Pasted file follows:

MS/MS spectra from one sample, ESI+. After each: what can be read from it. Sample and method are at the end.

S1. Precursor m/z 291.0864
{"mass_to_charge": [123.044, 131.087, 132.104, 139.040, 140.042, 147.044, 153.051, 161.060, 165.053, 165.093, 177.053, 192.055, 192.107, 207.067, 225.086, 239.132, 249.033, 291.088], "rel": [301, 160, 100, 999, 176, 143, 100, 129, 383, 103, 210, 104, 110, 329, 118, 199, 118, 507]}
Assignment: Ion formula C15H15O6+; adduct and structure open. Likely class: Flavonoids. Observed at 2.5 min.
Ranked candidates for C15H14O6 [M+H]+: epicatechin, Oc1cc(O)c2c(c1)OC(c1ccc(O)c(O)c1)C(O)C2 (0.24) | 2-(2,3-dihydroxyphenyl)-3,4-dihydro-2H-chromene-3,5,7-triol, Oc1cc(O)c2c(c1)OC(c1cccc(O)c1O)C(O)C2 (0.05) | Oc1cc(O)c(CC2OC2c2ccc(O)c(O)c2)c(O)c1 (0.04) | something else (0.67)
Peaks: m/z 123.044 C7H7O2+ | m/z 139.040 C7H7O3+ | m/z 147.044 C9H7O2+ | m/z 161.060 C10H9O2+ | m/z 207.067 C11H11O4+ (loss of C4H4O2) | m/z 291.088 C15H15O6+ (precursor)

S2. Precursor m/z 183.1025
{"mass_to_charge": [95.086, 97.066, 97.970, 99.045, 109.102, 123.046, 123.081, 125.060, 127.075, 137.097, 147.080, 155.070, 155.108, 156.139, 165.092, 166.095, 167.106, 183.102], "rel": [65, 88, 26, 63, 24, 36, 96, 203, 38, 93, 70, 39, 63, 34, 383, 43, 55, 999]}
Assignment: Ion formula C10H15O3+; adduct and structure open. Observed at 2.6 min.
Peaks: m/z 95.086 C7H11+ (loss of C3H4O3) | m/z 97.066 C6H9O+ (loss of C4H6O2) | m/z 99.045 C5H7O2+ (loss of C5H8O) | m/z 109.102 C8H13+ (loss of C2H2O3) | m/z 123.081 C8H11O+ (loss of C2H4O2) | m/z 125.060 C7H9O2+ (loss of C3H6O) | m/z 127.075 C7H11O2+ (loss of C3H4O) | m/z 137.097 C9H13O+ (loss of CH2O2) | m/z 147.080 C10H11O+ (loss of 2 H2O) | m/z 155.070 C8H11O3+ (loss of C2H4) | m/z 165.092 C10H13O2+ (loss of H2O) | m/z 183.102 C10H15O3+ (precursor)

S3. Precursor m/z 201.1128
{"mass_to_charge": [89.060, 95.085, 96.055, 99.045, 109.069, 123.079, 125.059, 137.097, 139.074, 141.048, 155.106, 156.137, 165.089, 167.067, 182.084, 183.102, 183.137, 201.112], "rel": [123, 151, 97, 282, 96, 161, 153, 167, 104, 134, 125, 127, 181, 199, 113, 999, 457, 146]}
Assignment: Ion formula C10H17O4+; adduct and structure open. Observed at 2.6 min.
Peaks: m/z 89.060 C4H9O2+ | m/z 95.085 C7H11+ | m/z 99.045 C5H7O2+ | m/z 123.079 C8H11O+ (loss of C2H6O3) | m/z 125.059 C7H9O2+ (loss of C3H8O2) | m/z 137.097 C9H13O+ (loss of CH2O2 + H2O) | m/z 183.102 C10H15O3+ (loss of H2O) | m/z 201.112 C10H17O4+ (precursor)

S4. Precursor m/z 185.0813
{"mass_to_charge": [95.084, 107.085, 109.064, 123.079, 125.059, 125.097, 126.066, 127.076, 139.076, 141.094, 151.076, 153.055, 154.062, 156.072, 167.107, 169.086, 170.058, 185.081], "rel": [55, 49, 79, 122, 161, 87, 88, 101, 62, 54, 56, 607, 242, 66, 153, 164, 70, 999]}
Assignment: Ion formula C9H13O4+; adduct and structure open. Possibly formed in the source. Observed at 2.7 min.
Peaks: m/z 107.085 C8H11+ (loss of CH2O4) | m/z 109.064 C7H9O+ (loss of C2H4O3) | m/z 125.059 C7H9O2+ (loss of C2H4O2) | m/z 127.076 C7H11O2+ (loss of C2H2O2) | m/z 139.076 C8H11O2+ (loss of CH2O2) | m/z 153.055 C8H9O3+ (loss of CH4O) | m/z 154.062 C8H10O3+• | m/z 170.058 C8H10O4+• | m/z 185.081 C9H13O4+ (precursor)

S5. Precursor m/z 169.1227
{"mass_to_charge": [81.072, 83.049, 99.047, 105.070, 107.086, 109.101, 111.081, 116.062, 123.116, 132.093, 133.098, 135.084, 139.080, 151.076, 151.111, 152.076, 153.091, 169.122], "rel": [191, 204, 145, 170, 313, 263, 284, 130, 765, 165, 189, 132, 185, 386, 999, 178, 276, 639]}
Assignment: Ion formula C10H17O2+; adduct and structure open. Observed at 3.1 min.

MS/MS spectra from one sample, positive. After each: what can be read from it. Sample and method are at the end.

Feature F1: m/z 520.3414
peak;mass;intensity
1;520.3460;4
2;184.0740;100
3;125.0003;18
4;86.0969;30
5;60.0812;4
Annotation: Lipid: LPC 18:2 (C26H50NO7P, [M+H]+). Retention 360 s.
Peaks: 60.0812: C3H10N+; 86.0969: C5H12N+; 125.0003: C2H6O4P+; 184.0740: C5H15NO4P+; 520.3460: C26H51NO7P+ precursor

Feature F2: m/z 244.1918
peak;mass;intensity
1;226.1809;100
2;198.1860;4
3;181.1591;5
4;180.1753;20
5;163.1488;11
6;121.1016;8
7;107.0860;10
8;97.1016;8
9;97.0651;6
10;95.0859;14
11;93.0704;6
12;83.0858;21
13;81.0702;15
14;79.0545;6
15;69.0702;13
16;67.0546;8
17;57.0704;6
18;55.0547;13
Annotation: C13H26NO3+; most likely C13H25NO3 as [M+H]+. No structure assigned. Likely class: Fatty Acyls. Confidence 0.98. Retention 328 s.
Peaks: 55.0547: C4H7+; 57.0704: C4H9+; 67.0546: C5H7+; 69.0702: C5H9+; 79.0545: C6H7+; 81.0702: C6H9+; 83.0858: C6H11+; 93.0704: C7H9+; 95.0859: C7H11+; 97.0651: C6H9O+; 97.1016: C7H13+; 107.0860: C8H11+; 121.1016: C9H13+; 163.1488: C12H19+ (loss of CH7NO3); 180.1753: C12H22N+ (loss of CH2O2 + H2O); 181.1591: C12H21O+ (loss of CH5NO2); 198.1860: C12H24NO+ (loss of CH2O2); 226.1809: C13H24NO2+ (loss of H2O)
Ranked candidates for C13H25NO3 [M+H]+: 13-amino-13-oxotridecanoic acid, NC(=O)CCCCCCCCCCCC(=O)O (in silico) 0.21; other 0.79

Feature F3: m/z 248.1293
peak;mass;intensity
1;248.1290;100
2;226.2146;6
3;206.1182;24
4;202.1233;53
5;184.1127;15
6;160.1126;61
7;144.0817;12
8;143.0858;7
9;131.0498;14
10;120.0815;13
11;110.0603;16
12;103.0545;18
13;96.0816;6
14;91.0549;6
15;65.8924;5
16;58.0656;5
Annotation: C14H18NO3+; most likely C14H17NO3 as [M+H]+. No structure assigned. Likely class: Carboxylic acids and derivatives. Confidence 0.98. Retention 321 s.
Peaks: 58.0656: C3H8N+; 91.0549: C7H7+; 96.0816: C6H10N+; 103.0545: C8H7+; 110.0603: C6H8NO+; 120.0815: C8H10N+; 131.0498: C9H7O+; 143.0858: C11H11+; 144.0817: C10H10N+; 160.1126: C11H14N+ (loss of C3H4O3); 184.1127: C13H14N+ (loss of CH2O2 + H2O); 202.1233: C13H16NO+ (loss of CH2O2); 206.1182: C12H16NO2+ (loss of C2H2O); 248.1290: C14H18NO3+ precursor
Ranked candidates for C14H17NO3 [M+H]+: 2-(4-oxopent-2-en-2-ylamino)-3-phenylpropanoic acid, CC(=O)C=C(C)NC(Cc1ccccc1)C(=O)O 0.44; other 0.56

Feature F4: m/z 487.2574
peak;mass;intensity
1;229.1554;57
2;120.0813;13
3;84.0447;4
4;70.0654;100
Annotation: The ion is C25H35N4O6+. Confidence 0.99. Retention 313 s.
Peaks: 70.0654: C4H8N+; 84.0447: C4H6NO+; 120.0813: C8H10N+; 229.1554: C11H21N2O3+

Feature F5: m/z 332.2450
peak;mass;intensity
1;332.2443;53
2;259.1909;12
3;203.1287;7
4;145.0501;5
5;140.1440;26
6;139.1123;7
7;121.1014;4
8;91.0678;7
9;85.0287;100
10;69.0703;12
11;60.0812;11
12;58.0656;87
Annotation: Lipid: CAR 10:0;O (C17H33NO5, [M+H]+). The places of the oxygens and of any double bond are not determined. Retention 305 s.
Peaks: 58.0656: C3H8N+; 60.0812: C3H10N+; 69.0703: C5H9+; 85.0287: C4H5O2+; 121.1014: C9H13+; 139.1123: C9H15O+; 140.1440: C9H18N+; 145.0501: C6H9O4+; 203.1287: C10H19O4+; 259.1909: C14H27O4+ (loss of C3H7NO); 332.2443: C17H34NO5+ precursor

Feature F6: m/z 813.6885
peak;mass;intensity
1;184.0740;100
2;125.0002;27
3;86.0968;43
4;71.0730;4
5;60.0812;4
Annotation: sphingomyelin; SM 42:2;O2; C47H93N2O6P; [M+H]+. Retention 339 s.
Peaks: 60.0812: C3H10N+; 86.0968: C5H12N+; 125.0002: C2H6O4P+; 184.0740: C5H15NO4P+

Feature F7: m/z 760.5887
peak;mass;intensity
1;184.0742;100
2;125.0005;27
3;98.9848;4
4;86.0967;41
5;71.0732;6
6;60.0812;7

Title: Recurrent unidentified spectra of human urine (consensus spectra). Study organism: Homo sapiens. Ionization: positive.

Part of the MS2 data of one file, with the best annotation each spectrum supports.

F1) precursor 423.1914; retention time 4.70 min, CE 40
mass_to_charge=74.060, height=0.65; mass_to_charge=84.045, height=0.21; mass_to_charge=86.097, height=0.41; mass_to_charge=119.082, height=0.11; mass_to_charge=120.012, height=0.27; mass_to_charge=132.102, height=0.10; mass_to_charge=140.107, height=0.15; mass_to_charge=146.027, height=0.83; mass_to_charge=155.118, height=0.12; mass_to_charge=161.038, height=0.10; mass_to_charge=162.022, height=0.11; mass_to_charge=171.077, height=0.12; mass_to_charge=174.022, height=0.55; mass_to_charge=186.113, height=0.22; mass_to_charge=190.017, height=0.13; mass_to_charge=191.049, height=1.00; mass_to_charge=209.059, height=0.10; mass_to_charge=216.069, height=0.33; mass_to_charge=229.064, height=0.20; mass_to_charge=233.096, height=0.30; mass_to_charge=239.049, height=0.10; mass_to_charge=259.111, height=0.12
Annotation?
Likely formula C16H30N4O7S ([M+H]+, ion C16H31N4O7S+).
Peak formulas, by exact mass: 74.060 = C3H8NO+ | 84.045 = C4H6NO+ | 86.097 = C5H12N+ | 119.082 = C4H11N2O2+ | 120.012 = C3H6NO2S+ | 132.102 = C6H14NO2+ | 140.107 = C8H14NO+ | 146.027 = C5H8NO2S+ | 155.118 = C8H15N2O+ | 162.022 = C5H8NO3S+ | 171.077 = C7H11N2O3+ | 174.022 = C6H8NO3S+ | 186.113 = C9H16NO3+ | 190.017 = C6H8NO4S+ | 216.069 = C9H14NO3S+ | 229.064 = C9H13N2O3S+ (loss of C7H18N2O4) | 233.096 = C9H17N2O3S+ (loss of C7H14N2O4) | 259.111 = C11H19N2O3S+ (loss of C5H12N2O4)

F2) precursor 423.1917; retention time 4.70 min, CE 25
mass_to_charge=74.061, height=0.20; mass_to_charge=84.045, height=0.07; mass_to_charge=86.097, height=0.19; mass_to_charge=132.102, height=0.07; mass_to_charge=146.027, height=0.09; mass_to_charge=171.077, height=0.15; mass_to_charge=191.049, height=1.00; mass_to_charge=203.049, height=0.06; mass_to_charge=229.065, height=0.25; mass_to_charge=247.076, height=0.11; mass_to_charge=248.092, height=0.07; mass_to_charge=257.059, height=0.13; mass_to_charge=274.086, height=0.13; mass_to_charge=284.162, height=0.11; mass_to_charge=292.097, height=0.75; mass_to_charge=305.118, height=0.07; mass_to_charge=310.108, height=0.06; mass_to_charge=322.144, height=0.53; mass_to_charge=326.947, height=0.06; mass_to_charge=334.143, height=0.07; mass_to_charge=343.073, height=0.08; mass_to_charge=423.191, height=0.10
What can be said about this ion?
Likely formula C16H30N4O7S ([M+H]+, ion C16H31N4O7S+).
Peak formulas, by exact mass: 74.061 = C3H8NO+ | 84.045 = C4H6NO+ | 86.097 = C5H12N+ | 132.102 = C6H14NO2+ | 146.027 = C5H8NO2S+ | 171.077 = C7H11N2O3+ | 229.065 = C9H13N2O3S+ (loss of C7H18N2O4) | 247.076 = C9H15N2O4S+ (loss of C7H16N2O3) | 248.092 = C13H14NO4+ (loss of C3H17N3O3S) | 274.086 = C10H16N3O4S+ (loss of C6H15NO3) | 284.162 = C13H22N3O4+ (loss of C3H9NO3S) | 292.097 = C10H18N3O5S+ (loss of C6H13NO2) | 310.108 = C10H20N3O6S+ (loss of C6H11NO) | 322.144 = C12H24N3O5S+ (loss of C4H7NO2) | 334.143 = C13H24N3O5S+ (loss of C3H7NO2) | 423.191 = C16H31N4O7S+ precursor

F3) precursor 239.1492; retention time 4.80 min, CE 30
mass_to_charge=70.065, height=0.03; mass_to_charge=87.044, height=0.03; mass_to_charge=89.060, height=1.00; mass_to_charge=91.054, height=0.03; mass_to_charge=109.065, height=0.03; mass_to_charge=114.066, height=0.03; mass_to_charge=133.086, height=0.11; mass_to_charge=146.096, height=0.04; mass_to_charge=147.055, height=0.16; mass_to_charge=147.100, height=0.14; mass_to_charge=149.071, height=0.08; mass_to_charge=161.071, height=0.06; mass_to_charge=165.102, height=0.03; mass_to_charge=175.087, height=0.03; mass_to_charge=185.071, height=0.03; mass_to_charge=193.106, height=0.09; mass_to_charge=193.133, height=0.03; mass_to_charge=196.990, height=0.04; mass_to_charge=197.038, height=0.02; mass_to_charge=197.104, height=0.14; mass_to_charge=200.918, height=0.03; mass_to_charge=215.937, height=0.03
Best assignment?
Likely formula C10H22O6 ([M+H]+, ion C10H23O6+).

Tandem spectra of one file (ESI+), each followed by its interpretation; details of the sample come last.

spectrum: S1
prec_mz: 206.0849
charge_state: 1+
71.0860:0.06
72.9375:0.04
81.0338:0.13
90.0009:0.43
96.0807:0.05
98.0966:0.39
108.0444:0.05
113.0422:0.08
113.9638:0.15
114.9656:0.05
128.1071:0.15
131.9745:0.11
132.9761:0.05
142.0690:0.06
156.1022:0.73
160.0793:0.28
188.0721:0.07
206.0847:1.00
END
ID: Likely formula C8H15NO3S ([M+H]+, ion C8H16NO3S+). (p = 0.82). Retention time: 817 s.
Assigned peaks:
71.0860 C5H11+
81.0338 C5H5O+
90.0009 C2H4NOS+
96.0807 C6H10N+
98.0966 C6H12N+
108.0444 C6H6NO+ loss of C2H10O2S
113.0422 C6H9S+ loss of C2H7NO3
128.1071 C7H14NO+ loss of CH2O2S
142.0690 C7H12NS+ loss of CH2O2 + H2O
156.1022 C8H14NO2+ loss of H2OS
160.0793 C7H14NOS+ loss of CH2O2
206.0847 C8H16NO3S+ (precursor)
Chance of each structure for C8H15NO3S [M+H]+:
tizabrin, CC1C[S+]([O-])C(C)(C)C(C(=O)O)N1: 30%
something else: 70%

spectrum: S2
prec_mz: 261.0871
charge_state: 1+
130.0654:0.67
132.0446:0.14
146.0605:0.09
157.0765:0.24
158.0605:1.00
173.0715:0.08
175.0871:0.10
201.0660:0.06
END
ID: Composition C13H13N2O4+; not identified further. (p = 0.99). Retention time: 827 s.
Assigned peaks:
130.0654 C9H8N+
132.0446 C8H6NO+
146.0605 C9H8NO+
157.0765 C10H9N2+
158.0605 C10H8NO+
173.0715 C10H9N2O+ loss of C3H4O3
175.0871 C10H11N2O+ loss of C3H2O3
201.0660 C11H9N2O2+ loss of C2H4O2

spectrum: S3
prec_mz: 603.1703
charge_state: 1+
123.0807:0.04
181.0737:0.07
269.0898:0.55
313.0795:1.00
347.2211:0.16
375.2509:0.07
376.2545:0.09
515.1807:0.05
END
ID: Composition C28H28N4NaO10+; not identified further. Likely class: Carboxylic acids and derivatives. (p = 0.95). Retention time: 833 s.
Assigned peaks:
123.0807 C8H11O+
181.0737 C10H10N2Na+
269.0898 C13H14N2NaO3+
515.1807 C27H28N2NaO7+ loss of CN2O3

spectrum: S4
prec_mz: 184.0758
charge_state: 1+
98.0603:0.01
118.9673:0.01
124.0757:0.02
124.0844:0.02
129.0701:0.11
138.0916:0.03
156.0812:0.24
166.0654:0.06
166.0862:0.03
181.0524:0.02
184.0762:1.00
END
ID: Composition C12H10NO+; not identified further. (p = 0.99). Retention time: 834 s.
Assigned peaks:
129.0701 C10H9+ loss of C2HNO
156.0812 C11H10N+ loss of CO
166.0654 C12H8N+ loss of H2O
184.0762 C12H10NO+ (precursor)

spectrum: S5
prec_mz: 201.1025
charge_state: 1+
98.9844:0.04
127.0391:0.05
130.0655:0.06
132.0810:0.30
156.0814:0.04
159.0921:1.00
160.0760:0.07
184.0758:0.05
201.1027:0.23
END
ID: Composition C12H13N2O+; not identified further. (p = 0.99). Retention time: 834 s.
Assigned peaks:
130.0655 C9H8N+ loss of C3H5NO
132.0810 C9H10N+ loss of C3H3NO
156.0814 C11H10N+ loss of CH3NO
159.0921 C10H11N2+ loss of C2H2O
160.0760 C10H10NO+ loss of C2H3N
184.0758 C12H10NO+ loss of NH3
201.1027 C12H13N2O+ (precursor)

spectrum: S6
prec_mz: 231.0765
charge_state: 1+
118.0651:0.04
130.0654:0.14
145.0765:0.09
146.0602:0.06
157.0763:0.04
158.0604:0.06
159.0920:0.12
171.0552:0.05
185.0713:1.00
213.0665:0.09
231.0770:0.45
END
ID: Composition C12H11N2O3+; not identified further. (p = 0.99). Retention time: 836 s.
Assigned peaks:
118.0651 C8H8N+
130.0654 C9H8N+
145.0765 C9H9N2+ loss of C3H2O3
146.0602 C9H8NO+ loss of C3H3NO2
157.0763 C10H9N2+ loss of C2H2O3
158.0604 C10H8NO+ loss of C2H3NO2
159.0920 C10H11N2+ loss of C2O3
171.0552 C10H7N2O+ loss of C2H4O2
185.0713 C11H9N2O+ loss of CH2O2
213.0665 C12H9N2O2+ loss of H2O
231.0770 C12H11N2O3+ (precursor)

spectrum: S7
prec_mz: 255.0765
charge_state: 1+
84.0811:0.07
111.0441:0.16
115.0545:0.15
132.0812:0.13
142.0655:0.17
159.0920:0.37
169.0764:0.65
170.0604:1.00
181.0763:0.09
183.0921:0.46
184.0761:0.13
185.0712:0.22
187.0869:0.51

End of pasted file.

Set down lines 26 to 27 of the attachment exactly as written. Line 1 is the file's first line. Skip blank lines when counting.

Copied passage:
2;184.0740;100
3;125.0003;18